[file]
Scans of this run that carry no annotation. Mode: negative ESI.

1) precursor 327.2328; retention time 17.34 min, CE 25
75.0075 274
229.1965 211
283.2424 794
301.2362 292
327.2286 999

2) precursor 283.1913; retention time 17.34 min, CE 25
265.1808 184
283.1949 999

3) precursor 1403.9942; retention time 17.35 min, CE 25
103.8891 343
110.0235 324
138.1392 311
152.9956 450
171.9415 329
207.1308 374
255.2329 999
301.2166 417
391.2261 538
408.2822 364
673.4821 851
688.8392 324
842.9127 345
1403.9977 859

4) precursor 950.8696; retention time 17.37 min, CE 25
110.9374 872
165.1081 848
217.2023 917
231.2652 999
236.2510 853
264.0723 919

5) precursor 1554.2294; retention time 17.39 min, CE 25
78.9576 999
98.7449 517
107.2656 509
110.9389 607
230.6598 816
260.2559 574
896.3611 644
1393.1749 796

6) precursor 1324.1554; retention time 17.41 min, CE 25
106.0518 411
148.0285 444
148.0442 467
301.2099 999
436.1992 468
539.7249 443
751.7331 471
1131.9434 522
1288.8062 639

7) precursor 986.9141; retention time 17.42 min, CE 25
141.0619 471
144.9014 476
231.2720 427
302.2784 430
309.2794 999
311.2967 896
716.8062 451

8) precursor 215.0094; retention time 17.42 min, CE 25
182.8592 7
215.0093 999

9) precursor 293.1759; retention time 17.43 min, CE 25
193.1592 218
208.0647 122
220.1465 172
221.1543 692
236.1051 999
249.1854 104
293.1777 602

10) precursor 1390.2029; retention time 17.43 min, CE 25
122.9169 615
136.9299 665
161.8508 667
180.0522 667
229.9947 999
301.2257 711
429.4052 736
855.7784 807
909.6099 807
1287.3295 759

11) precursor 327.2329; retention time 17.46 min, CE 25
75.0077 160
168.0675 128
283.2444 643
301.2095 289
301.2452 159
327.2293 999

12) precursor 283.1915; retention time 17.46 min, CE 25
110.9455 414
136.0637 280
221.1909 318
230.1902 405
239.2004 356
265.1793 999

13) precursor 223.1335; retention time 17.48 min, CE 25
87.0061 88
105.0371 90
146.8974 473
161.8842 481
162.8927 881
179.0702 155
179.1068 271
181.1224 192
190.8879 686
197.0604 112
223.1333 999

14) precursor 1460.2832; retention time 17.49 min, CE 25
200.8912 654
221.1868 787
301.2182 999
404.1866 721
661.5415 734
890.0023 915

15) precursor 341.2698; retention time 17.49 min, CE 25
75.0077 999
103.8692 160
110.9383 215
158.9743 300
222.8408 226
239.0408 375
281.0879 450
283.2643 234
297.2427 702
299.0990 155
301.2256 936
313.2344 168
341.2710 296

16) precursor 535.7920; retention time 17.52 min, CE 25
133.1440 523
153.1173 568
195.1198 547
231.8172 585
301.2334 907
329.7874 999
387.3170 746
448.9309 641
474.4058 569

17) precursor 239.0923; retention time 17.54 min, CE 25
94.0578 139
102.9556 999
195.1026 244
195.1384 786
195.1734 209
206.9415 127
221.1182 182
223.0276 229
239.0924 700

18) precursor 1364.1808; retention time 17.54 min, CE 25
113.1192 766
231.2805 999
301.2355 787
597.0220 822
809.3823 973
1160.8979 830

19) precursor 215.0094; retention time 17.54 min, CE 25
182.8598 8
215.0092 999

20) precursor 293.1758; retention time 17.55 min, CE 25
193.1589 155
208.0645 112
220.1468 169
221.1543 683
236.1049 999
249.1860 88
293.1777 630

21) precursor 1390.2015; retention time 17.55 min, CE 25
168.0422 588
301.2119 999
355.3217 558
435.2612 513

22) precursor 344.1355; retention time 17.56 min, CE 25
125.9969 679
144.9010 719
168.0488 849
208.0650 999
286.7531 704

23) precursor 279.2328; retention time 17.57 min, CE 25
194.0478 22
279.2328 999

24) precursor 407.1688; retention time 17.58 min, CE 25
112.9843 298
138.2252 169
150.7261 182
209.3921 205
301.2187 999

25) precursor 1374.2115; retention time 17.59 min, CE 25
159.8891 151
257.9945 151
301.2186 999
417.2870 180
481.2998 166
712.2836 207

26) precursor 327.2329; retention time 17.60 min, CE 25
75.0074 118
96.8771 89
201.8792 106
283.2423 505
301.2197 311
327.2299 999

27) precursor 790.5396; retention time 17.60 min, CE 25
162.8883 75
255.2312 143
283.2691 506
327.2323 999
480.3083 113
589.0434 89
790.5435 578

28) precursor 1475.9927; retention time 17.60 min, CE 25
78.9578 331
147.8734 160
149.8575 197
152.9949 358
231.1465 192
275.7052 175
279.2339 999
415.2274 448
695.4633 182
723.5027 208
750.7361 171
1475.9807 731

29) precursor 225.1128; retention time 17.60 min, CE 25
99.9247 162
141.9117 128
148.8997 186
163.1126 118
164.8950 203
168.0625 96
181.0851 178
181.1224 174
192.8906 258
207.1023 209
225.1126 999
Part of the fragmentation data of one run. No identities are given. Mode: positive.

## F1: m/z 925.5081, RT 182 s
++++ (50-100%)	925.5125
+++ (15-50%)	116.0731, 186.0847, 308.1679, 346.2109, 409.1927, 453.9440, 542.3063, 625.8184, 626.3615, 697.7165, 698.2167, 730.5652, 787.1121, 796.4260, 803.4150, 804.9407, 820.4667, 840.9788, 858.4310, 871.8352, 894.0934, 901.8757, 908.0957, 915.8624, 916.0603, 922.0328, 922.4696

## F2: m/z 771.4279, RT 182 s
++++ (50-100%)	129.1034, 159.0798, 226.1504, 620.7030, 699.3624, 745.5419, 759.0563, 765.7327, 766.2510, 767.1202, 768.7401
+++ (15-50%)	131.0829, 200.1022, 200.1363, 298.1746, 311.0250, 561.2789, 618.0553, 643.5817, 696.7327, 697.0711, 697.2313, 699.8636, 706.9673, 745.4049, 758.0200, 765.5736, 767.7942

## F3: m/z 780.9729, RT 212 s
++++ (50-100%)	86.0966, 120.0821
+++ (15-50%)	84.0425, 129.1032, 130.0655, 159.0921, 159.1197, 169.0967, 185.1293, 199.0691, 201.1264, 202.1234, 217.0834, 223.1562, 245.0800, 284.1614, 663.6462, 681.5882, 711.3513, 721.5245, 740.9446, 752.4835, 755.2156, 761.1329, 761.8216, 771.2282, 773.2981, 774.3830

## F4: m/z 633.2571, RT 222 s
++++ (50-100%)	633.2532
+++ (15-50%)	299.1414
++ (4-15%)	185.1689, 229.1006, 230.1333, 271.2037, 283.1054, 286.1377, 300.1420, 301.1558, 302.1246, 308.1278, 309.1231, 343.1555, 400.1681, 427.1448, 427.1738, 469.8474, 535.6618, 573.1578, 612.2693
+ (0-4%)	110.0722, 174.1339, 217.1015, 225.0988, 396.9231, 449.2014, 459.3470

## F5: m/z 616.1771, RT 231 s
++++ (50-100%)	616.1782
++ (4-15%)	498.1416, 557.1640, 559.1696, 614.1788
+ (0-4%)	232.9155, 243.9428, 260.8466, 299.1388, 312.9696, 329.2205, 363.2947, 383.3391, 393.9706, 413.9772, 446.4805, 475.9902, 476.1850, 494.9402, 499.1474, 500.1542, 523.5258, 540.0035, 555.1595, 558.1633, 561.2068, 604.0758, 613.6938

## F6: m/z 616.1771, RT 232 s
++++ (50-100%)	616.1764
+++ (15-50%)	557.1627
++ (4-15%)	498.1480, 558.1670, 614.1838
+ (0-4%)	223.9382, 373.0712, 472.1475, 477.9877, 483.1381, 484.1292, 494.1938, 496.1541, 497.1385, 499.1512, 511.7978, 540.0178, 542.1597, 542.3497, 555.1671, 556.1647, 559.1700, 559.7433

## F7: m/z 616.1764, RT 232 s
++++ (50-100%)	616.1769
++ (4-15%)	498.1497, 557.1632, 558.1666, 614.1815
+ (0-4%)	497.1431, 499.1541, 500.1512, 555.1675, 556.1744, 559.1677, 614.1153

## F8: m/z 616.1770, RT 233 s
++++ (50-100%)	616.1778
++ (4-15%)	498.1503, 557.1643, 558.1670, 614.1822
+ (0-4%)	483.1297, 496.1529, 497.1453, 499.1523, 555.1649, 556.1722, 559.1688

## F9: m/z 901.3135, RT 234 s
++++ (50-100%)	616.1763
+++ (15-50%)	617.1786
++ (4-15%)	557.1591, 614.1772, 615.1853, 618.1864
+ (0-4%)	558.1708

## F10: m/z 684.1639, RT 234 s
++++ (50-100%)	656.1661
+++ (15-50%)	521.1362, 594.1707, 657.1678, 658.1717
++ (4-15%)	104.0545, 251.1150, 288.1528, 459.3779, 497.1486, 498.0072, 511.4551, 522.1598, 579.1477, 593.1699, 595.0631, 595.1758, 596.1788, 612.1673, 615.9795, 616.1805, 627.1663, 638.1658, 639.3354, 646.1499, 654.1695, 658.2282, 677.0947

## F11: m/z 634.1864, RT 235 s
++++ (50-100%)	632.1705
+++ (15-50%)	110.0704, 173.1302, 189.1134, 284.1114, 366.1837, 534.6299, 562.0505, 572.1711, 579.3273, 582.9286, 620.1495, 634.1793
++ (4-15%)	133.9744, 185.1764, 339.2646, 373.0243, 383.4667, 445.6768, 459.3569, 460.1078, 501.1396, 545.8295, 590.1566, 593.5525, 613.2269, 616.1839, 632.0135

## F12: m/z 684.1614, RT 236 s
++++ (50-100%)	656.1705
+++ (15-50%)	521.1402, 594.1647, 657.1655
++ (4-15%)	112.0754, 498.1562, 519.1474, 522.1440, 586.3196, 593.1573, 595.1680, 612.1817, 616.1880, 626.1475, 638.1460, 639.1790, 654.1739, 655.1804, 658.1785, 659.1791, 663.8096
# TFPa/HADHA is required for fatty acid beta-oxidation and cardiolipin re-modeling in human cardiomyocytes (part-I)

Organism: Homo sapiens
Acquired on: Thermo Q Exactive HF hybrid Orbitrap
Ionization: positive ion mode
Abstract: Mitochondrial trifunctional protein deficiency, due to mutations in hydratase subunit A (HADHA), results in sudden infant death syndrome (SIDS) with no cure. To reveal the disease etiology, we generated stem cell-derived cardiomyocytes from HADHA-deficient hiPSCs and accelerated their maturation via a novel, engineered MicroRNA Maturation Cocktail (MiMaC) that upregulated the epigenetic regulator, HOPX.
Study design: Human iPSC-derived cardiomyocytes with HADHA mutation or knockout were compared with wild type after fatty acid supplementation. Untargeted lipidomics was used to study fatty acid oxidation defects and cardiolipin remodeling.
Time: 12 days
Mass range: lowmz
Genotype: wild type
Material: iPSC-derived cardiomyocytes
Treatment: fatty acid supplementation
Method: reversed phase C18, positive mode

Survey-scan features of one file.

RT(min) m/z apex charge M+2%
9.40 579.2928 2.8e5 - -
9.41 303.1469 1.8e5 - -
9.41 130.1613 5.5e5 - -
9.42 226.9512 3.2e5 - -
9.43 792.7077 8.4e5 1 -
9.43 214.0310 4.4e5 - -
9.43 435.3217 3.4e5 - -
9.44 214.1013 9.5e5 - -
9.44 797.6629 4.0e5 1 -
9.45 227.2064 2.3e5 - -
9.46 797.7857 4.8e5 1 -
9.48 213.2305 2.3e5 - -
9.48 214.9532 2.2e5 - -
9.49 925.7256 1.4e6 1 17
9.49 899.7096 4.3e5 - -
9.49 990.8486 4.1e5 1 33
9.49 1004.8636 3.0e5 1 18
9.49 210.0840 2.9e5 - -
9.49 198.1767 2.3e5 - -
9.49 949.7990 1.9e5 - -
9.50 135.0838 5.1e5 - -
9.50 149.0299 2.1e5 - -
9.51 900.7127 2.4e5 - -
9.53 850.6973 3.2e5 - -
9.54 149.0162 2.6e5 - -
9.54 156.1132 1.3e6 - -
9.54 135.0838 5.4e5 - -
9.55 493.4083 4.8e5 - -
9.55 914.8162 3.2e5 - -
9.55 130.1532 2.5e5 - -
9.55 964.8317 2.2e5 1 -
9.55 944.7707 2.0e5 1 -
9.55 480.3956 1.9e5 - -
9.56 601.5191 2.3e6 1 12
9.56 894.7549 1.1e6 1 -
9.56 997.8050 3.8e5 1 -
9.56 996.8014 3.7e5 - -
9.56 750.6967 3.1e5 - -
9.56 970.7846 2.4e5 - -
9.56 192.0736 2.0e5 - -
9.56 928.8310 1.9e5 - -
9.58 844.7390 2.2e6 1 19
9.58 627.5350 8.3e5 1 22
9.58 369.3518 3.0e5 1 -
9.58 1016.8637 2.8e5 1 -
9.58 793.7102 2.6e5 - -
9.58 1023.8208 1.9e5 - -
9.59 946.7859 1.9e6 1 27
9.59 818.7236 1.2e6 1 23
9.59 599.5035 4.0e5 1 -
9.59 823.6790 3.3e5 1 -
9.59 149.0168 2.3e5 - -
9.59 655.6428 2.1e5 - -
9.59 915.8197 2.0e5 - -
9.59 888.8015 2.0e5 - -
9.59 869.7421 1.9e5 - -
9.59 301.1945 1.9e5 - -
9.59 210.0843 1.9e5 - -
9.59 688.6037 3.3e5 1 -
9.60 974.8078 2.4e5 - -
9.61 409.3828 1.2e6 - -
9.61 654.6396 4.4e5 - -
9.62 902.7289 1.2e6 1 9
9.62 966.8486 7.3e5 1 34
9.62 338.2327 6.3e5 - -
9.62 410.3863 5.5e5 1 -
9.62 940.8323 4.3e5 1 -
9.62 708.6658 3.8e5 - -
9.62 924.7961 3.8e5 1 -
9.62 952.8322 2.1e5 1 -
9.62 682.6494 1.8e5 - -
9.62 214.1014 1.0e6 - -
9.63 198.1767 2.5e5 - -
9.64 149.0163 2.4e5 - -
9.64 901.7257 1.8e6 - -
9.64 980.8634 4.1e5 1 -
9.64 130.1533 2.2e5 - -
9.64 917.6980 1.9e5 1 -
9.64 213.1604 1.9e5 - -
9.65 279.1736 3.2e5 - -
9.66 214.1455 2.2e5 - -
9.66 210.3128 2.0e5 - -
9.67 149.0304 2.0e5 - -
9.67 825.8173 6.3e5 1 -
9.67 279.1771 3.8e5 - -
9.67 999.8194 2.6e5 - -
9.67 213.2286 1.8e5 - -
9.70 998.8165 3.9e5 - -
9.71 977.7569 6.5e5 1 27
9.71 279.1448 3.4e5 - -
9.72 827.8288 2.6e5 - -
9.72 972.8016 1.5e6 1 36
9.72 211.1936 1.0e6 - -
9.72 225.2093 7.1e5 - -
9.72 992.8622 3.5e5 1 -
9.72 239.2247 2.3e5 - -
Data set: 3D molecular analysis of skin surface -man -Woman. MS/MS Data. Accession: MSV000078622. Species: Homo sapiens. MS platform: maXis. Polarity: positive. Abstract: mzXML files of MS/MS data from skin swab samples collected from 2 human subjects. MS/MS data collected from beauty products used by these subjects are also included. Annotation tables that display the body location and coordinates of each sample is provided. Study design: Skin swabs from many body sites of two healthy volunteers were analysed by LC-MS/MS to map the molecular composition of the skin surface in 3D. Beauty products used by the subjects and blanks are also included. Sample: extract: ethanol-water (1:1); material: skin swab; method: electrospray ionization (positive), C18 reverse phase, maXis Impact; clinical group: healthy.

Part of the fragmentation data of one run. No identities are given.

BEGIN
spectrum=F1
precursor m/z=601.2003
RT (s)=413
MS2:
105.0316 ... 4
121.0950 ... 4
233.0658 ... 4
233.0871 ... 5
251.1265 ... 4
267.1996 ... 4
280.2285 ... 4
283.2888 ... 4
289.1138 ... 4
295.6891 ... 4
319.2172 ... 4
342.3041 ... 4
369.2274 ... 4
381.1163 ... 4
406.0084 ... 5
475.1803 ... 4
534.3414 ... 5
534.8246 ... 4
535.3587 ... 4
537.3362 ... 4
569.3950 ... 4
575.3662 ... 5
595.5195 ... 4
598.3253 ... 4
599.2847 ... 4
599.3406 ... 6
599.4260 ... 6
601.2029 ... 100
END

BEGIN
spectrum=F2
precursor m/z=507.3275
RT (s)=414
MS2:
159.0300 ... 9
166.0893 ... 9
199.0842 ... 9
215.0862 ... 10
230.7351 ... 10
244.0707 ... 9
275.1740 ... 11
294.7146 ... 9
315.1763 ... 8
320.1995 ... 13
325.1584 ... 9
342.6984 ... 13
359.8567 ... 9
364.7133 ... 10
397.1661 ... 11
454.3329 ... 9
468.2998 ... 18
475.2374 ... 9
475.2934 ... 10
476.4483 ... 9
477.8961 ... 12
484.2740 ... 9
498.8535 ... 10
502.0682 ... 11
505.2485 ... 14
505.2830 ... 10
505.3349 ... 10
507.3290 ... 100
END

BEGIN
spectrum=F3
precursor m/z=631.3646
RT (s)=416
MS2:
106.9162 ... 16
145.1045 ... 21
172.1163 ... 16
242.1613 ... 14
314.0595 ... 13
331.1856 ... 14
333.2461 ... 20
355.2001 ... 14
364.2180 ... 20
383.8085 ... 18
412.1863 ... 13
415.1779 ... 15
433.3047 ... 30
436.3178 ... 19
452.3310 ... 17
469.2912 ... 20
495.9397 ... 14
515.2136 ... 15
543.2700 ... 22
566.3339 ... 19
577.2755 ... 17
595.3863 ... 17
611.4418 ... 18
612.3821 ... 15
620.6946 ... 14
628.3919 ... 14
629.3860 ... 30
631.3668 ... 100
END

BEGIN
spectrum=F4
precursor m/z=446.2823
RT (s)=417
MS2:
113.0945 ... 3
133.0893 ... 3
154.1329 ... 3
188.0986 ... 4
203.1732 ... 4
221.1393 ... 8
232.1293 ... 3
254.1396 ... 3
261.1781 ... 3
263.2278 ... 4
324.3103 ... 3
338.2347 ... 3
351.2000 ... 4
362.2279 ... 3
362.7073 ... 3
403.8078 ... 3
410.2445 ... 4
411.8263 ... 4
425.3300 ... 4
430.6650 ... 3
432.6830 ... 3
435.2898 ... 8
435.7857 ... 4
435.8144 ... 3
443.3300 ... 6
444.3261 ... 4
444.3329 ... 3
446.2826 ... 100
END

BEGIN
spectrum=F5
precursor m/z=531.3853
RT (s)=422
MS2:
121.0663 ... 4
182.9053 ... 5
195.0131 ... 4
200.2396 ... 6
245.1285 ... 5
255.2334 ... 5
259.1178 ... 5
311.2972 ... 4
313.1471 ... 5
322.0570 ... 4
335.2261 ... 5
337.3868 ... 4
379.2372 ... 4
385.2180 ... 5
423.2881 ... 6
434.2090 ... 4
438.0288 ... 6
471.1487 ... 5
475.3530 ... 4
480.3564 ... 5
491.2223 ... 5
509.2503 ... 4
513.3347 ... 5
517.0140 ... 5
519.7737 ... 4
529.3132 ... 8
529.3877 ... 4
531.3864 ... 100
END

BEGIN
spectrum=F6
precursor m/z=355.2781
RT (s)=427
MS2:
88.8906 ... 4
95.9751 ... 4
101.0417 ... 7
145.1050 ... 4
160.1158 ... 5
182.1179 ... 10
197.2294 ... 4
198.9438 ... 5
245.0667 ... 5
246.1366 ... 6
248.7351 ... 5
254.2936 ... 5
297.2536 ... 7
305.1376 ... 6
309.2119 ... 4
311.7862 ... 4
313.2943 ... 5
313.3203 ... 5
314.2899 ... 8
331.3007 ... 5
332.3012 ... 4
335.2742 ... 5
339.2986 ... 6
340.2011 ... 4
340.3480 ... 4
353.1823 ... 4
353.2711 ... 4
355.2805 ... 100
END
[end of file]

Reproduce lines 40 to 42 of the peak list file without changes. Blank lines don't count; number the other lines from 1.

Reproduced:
896.3611 644
1393.1749 796

6) precursor 1324.1554; retention time 17.41 min, CE 25